The only U.S. World Cup player who was an All-NBA pick this past season is Kemba Walker, then of the Charlotte Hornets and now of the Boston Celtics. Look at the NBA stats from last season for World Cup-bound players and the leading scorer, the top three in assists per game and the top seven rebounders all are on international rosters.

The world is getting better.

That means the U.S. is no lock in this tournament.

“There are a lot of contenders out there,” U.S. coach Gregg Popovich said.

The Americans are the only team with a roster composed entirely of NBA players, but that isn’t stopping some from scoffing at the notion that the U.S. is vulnerable heading into this tournament because its World Cup roster doesn’t have anything close to a Dream Team-esque level of star-studded names.

Spain coach Sergio Scariolo bluntly dismisses that notion.

Scariolo, a Toronto assistant coach when he’s not leading Spain, is quick to point out that a glance at the NBA salaries of the U.S. players dwarfs the combined salaries of every other World Cup roster. When the Americans played Spain in an exhibition earlier this month, the U.S. sent out a starting five that will make roughly $105 million this season.

So yes, in terms of earning power, no other team in the world comes close to the roster that the Americans are bringing to China this week.

But as evidenced by how Australia battled the U.S. twice in a pair of exhibitions in Melbourne, and beat the Americans there on Saturday, at least some of the world’s best teams aren’t exactly fearful of the two-time defending World Cup champions.

“Let’s let them play their basketball and we will play ours,” Serbia coach Sasha Djordjevic now-famously said earlier this month. “And if we meet, may God help them.”

Clearly, the tournament means quite a bit to Serbia. It means plenty to other nations as well.

Antetokounmpo, the Milwaukee star who won NBA MVP this past season, even said earlier this month that he would give back the award if it could be exchanged for a World Cup gold medal for Greece.

“I believe him,” U.S. center and Antetokounmpo’s Bucks teammate Brook Lopez said. “That’s how much he wants this.”

Marc Gasol says Team USA still incredibly talented, ‘great team’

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In past Olympics and FIBA World Cup years, international observers have said the guys USA Basketball cuts from the roster — or maybe even the Select Team of young players they practice against — could win gold in their own right. The USA’s talent pool is that deep.

This year that idea is being put to the test.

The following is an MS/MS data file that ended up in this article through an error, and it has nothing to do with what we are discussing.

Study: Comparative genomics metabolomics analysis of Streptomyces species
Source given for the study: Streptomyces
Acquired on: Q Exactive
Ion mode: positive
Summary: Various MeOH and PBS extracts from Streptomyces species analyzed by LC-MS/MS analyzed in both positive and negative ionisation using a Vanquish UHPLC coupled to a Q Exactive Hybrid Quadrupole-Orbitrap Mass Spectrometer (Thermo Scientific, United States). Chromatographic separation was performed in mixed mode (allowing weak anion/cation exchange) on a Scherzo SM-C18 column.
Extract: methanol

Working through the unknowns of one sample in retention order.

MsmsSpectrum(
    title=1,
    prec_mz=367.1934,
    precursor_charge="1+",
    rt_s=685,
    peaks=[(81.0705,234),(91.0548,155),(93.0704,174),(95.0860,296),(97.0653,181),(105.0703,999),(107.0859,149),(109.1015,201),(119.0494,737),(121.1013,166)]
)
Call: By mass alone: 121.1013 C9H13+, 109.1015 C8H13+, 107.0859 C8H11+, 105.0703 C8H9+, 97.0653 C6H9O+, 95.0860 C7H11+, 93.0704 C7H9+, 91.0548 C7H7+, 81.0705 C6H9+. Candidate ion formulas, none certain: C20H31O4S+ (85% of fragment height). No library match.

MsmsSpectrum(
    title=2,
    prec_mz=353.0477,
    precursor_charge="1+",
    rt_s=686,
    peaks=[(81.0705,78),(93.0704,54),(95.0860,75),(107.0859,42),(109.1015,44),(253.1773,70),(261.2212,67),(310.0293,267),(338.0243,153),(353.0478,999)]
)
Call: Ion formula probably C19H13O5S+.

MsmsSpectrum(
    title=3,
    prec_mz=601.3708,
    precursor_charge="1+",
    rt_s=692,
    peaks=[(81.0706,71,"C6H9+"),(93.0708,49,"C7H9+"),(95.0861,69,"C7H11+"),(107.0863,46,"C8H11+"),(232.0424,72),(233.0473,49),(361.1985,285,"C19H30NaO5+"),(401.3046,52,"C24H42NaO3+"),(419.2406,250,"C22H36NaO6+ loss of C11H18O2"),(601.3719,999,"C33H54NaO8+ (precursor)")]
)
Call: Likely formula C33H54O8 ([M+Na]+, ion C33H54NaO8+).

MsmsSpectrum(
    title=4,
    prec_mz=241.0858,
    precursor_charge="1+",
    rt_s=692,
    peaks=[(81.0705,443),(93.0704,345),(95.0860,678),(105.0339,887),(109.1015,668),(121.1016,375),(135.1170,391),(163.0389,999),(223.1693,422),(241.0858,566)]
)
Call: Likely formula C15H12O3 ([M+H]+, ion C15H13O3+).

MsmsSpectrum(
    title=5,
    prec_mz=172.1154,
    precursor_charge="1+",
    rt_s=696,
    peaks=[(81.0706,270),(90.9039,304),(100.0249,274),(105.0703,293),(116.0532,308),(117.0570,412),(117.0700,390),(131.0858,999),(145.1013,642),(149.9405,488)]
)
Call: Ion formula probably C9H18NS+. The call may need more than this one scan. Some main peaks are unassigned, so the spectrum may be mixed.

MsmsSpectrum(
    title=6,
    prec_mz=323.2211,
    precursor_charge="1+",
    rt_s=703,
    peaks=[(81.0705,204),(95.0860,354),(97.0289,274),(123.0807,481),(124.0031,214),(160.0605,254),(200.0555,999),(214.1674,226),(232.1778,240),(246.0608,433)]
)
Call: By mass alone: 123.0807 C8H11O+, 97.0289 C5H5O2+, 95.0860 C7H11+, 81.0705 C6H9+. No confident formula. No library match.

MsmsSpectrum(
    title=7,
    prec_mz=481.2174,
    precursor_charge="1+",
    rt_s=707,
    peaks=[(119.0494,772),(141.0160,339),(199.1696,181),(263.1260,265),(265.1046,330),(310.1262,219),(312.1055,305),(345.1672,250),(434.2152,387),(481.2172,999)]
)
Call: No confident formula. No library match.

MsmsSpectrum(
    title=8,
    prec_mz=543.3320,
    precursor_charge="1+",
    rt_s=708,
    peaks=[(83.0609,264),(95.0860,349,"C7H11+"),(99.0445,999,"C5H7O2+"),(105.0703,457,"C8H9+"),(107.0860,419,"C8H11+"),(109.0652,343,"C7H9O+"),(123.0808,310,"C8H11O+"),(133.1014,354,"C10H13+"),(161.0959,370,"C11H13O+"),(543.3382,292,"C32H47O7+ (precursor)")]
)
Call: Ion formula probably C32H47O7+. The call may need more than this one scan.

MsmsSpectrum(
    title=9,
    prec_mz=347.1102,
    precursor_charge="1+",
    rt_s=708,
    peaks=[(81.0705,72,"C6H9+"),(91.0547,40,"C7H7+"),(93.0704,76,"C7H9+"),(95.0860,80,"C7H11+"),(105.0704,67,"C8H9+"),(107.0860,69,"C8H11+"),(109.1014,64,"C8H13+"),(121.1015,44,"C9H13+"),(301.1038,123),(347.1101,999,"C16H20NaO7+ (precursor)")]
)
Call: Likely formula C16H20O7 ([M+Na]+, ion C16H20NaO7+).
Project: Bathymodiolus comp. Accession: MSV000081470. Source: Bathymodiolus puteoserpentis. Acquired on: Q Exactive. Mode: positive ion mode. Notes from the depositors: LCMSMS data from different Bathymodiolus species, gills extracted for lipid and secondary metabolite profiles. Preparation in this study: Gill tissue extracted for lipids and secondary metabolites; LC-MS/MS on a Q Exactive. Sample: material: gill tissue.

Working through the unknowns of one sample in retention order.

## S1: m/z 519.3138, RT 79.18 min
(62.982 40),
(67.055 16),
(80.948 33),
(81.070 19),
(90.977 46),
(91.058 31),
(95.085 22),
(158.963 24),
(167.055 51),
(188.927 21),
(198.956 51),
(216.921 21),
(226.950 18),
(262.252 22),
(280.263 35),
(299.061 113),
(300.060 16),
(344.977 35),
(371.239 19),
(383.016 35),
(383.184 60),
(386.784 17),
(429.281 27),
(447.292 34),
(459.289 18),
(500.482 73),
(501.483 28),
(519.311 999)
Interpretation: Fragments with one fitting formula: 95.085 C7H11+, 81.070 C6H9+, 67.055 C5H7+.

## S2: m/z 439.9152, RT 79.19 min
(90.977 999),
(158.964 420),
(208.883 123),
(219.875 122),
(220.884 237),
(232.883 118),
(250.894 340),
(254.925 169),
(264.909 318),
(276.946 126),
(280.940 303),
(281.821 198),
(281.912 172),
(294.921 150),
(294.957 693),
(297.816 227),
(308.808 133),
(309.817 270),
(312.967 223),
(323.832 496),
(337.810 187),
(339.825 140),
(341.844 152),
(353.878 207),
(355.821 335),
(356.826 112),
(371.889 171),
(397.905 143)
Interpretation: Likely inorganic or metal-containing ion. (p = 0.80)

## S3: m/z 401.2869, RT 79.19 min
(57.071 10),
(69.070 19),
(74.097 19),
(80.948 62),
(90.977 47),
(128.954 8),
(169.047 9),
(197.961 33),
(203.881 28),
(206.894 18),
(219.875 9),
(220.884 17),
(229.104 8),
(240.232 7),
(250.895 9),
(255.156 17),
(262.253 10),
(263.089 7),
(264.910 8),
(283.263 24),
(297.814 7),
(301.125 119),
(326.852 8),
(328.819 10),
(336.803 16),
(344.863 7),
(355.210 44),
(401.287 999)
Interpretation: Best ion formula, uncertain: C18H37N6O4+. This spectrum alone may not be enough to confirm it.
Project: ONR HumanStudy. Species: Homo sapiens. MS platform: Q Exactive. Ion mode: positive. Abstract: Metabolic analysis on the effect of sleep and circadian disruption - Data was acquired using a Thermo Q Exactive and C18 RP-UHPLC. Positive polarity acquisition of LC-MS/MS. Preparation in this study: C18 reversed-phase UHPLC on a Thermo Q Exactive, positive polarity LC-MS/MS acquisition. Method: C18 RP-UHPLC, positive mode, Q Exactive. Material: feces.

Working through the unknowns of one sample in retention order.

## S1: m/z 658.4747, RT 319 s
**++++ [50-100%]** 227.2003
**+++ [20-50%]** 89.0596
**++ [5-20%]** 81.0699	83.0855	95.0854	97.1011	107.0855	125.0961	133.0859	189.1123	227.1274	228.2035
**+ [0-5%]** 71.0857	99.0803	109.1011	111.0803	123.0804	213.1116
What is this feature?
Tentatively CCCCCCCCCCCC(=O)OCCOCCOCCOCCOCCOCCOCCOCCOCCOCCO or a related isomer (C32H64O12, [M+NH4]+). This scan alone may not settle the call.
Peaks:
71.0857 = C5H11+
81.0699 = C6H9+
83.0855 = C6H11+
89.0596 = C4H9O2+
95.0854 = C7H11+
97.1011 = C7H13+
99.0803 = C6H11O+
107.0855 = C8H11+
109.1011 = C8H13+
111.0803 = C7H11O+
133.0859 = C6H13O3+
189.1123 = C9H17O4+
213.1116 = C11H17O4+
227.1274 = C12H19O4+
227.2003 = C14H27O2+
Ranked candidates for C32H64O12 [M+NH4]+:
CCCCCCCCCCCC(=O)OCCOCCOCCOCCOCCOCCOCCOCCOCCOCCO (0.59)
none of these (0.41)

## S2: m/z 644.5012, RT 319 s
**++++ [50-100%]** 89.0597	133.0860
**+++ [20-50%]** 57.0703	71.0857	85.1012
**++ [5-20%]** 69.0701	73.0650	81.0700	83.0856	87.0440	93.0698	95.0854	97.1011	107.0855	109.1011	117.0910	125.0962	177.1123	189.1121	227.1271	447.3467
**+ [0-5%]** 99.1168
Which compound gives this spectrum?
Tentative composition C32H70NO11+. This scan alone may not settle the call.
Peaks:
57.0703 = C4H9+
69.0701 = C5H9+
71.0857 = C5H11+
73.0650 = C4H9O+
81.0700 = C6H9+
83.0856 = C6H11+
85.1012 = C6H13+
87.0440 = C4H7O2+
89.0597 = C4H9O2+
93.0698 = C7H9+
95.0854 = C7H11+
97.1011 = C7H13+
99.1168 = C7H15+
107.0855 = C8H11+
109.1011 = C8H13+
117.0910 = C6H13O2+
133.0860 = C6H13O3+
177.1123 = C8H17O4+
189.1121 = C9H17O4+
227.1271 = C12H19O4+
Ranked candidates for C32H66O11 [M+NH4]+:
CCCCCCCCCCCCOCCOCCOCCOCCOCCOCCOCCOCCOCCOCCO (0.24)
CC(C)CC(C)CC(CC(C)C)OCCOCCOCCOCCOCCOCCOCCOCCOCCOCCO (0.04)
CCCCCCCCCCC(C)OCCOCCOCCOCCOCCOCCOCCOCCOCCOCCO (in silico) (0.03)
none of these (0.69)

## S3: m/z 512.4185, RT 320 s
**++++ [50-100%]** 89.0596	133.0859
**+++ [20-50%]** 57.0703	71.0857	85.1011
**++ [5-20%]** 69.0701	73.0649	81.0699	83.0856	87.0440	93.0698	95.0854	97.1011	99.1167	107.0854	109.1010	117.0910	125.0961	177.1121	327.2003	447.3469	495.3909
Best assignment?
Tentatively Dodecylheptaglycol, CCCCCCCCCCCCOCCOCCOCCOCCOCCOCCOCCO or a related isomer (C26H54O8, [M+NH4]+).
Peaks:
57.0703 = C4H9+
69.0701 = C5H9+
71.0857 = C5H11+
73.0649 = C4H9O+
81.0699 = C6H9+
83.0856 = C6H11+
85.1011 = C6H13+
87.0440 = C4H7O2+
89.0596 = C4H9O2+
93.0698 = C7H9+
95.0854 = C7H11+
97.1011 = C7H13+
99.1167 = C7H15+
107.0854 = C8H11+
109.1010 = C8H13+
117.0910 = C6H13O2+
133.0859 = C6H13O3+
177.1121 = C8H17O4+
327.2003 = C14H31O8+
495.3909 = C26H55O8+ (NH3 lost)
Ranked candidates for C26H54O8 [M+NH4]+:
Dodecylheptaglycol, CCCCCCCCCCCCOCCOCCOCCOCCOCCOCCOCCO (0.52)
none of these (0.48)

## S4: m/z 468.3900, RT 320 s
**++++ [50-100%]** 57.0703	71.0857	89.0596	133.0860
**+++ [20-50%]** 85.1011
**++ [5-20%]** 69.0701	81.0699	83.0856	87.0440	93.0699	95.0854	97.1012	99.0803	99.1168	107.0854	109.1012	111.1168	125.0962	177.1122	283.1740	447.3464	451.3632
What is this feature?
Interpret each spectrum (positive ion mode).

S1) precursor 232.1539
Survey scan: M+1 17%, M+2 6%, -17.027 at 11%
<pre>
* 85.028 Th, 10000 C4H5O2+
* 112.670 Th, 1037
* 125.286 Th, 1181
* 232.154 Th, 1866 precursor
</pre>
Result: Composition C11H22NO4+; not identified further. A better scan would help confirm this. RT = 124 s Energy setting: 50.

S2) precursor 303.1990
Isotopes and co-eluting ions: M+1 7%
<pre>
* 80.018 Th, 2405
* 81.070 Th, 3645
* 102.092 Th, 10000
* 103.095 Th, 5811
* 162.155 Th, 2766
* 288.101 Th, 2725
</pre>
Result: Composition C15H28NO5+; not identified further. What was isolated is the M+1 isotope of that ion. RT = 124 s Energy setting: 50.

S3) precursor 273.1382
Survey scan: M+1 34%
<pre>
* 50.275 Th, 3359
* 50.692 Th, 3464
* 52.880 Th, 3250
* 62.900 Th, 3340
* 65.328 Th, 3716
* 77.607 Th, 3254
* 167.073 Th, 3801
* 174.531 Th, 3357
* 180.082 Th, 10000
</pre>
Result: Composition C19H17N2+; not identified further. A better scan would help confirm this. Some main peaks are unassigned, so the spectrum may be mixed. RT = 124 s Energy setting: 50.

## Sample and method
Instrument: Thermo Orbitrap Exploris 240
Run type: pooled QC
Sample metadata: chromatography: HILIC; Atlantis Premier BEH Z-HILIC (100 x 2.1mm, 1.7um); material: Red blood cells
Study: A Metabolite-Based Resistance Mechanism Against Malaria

After a string of high-profile players withdrawing from the team — James Harden, Anthony Davis, Damian Lillard, and on down the line — Team USA will have just one All-NBA/All-Star player on the roster in Kemba Walker.

That roster went out and comfortably beat Spain — the No. 2 ranked team in the world by FIBA — in an exhibition last Friday. While we should be careful reading too much into a friendly, Spanish center Marc Gasol told Marc Stein of the New York Times the Americans still had plenty of talent.

“I’m sure that it’s going to fuel them,” Gasol said of the loud skepticism increasingly endured by the American team.

“The amount of talent that the U.S. generates every year is unbelievable,’’ he added. “Even with all the guys that dropped out — or if you want to say these guys don’t have experience internationally — they’re still super talented physically and technically. And they’re pretty well-coached as well. So you put it all together and it’s a great team.”

(The “pretty well-coached” line is a joke, by the way, players and Gregg Popovich have that kind of relationship.)

The USA is still the team to beat in China when the World Cup tips off Aug. 31. Spain has a puncher’s chance to knock off the USA, France has some good talent on the roster, and Greece has Giannis Antetokounmpo. However, Team USA should be able to comfortably beat any of those sides.

Serbia, led by Nikola Jokic, is the one team with a legitimate shot to knock off the Americans.

But Serbia is the underdog for a reason. Even with all the players choosing to stay home, the USA is the most talented roster in the tournament. The gap is narrowing, but the rest of the world has not caught up to the American talent level. What Serbia, Spain, and other countries do have is a familiarity of players and system — these guys grow up playing together and have a natural chemistry, something the USA tries to cram together in a couple of weeks. Popovich has focused on building those bonds with this team, knowing that is the area of both weakness and potential growth.

This USA team may not have the intimidating talent of previous years, but it still has enough to win. And the rest of the world knows that, even if the American public does not.